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Hot Dog Heroes

Remember the guy who ate 12 hot dogs?  His feat raises some good questions, and with the clicks of a few Google searches, there’s no need for the answers to remain elusive.  So here’s a shot at nailing down a few of them.

Let’s begin with the observation that, “Wow, that’s a lot of hot dogs.”  Maybe that was true back in the 1960s, when the champions in eating contests were downing only 19 hot dogs.  But times have changed.  At last year’s annual Nathan’s Famous Fourth of July International Hot Dog Eating Contest, Joey “Jaws” Chestnut claimed his fifth straight title by consuming 62 hot dogs in just 10 minutes, a clip of one hot dog every 15 seconds.

Chestnut rose to fame as Major League Eating’s Rookie of the Year in 2005 and finally bested former six-time champion Takeru Kobayashi in 2007, while Kobayashi had an injured jaw.  In a 2008 rematch, Chestnut and Kobayashi tied at 59 hot dogs each, but Chestnut took home the prize after a 5-dog overtime round.

In 2009, Chestnut set the standing world record by eating 68 hot dogs.  In 2011, Kobayashi, banned from the official contest due to a contract dispute,  staged his own off-site event on the roof of a Manhattan bar.  He wolfed down 69 hot dogs, a new world record (which MLE officials have declined to recognize).

But what about the rest of us?  As it turns out, Chestnut and Kobayashi are scarfing more hot dogs in 10 minutes than the average American will eat in an entire year.

How many hot dogs does the normal person eat?  It’s no easy task to tally all the hot dogs served at backyard barbecues, school cafeterias, convenience stores, and street vendors, but the National Hot Dog and Sausage Council estimates that Americans consume 20 billion hot dogs a year.  That works out to an average of 65 apiece, but by now we surely know that it comes with a large standard deviation.

Does hot dogs eaten vary by season?  “Hot Dog Season” runs from Memorial Day to Labor Day, accounting for more than 40% of annual hot dog sales.  (To save skeptics from doing the math, it’s only 27% of the calendar.)  Approximately 155 million hot dogs are eaten on Independence Day alone.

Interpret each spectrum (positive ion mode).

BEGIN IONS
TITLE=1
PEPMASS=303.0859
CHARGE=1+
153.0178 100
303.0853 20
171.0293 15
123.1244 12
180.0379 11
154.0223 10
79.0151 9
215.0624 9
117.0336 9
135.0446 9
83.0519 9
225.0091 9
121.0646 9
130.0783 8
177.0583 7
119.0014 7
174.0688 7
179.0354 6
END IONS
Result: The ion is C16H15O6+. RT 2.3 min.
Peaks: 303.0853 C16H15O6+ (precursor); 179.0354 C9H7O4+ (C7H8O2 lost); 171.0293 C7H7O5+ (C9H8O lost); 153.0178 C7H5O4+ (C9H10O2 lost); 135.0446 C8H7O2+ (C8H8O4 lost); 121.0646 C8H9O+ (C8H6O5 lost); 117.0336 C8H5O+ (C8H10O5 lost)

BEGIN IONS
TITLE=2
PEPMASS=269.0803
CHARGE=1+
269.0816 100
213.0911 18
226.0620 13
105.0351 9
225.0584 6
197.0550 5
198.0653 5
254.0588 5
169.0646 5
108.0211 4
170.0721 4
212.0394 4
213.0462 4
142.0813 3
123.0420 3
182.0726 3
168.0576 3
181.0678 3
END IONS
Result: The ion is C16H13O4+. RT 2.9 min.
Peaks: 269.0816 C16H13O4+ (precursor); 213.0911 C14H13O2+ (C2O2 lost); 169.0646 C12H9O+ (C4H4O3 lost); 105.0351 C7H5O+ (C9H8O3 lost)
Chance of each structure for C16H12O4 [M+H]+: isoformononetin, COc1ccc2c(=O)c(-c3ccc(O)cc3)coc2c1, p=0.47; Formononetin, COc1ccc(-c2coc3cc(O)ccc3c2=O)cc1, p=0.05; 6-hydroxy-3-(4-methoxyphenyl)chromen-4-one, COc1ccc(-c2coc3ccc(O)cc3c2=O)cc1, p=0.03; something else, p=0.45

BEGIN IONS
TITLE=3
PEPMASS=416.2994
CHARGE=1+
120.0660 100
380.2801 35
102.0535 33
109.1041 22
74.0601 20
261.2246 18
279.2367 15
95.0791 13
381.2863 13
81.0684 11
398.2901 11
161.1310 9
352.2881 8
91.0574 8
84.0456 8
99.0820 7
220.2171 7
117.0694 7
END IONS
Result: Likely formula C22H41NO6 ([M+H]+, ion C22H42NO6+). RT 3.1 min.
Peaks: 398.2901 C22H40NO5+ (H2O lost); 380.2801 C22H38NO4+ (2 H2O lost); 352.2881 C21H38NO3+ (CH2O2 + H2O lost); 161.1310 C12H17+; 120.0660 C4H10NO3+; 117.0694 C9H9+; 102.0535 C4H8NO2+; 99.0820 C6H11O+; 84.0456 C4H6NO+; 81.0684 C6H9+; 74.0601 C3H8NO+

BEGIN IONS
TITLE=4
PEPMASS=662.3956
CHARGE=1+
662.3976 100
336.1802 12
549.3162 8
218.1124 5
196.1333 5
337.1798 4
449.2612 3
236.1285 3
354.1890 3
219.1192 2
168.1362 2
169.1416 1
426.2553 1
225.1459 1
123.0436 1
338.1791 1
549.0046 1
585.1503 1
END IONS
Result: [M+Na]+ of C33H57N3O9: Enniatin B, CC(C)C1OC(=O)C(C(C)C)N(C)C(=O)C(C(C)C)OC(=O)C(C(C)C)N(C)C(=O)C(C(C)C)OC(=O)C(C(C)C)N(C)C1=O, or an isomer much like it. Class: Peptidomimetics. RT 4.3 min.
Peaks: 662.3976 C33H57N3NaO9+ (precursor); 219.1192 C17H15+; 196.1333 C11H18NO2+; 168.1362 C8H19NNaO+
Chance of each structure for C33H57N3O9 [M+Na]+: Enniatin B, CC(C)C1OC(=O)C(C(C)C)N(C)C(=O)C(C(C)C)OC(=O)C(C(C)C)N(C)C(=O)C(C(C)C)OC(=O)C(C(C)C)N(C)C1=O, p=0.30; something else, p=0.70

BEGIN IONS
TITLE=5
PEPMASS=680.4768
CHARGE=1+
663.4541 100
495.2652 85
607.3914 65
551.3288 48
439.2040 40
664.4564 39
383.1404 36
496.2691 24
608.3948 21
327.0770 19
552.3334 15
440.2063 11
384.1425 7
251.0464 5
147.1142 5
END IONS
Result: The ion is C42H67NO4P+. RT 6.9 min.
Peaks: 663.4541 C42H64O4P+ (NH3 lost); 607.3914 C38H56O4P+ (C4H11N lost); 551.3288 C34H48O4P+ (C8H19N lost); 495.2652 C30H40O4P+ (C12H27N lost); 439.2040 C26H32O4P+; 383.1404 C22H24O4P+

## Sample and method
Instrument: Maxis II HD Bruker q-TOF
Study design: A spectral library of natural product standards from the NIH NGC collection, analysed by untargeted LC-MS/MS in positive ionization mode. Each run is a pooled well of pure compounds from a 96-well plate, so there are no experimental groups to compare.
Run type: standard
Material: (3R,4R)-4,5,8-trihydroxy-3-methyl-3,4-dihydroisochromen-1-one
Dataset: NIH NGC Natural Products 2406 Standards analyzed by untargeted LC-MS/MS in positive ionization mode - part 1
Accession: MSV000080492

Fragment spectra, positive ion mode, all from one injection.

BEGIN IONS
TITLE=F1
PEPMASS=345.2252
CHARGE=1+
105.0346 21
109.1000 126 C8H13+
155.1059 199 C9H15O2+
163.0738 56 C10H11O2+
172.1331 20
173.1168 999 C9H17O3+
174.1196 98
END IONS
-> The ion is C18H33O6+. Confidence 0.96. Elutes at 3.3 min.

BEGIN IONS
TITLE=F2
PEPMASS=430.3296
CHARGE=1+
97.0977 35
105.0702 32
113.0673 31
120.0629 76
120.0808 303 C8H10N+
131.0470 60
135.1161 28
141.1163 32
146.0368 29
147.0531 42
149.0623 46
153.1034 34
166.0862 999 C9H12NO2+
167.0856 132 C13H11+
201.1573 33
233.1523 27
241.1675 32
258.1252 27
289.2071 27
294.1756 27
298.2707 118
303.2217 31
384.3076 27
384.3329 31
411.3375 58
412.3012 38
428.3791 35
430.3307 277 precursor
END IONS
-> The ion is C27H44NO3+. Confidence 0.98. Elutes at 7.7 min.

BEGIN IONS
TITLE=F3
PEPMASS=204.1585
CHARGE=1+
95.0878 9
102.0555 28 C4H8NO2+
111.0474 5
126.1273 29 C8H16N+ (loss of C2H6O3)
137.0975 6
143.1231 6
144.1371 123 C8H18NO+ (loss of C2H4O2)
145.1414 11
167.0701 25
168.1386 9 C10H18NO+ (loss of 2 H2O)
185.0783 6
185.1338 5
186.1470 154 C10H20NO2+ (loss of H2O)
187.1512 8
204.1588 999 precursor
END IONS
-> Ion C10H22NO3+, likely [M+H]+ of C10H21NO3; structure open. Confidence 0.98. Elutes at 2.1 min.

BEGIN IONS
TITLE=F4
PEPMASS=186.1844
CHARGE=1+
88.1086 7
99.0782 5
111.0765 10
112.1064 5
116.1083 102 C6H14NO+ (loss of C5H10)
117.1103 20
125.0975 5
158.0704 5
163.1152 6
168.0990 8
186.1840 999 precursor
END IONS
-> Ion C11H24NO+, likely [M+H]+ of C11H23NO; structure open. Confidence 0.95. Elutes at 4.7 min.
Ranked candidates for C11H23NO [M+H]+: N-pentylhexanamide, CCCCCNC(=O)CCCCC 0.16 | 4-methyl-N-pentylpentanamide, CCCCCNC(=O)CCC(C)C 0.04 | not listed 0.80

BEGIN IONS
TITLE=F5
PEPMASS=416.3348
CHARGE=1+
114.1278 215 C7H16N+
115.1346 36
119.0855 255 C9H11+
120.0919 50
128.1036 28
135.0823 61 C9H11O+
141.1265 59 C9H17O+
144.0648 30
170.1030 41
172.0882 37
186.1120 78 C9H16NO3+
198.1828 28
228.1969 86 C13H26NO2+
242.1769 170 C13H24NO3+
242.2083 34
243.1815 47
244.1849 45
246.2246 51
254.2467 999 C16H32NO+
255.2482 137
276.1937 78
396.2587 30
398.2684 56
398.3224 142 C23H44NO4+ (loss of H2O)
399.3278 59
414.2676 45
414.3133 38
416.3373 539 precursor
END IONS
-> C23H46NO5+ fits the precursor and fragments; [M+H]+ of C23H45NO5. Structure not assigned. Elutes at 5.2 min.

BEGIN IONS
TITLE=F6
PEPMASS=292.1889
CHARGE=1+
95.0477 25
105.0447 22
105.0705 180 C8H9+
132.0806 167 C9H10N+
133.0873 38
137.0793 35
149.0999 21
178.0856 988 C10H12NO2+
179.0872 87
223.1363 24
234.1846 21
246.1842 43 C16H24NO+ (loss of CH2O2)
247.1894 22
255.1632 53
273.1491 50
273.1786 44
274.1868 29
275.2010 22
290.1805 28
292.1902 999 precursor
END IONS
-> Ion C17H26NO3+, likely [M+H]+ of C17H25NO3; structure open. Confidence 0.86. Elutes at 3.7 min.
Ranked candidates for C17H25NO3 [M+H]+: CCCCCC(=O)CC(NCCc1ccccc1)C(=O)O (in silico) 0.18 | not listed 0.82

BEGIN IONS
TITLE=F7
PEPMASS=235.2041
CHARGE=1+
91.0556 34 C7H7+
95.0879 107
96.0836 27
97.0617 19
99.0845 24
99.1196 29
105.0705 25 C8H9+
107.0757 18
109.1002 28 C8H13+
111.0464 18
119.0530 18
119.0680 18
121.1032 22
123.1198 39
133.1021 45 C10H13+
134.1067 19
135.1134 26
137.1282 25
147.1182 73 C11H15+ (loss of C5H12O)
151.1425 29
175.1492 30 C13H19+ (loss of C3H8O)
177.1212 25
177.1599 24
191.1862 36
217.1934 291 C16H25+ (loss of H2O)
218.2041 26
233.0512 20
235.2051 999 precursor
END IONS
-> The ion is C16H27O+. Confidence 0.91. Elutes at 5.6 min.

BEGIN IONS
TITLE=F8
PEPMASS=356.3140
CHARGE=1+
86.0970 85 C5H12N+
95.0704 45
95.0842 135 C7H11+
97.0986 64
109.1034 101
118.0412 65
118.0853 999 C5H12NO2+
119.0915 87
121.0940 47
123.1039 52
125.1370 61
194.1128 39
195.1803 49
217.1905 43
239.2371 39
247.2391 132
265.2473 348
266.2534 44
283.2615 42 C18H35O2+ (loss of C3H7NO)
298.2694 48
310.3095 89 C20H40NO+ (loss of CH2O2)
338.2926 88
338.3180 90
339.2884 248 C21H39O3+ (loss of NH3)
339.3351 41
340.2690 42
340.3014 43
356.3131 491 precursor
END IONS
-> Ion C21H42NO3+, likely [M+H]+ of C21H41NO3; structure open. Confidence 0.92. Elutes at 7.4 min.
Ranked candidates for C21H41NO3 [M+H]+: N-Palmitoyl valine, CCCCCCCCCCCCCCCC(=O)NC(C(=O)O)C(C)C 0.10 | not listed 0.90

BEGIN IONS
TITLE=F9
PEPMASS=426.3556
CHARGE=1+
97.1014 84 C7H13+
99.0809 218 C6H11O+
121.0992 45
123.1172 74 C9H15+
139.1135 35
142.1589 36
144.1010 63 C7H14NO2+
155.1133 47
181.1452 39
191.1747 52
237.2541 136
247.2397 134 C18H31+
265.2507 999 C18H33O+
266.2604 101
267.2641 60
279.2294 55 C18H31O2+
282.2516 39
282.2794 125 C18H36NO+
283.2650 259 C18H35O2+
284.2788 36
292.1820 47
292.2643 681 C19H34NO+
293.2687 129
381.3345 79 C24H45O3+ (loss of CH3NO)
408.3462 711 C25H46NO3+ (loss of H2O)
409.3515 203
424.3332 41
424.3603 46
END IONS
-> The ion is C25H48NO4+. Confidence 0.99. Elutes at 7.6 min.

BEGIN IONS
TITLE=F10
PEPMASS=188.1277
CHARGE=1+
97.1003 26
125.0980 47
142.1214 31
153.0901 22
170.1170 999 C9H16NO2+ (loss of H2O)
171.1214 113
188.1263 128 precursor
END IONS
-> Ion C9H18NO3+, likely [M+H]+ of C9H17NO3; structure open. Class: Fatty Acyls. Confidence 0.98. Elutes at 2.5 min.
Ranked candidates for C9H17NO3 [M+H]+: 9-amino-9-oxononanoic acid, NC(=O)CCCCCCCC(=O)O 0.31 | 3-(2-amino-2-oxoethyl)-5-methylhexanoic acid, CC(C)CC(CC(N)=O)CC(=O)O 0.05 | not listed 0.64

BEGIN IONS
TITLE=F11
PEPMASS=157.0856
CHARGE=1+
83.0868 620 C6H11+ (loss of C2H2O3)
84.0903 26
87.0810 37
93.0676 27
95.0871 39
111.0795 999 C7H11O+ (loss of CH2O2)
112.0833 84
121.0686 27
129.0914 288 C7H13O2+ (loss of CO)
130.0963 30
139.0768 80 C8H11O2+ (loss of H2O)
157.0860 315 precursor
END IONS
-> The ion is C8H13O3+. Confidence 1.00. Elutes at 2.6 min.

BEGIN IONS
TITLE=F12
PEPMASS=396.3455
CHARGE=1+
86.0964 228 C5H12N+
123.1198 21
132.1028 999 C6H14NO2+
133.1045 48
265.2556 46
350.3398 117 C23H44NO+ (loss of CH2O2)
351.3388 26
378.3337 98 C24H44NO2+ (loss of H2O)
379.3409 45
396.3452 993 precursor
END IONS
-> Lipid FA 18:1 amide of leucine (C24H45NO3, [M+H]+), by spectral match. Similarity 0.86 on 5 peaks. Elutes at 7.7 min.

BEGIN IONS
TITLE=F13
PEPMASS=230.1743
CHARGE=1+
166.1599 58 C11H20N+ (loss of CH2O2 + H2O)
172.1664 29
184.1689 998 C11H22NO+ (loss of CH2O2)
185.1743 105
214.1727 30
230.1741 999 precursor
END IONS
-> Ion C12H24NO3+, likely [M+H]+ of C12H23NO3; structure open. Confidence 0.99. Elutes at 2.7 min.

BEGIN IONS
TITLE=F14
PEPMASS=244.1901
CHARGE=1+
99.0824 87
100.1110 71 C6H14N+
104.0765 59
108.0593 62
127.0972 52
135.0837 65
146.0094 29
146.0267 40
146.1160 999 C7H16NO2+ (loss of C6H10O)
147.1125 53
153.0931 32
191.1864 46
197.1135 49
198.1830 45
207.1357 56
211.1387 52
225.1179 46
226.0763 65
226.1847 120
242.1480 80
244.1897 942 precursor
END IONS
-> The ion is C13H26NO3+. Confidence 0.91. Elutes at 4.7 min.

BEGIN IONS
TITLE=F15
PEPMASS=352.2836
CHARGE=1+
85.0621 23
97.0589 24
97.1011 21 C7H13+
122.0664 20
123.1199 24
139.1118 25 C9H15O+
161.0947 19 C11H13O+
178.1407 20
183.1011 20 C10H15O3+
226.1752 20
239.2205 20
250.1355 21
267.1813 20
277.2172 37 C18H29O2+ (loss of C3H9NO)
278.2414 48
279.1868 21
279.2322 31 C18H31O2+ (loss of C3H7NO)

Does hot dogs eaten vary by age?  While manufacturers and grocers often cater to summertime backyard grillers, Nielsen reports that the most reliable consumers are households with teenage boys who eat hot dogs for after-school snacks (as many as 4 per sitting and up to 5 pounds per month.)

So hot dog consumption correlates nicely with summer holidays, adolescence, and Y chromosomes.  What else could vary hot dogs eaten? 

Recessions help.  In 2009, hot dog sales grew by 5.6%, reversing a previous shift toward more expensive bratwurst.  Store brands jumped by more than 22% as shoppers tightened their budgets.  Since then, consumers have gained more confidence in the economy, and they’re splurging once again for name brand hot dogs and even for premium options like black angus beef.

What about geography?  Which regions love their hot dogs the most?

It depends who you ask.  The National Hot Dog and Sausage Council credits the Midwest and South7-Eleven, which singlehandedly sells 100 million hot dogs a year, ranks the Washington, D.C. area as its top market, while grocery experts point to grilling meat sales in Michigan, Missouri, and OregonSouth Carolina, Pennsylvania, and Arkansas lead the pack for Google searches.

That takes care of a wide swath of America.  When it comes to hot dogs, it seems, anyone can be a wiener.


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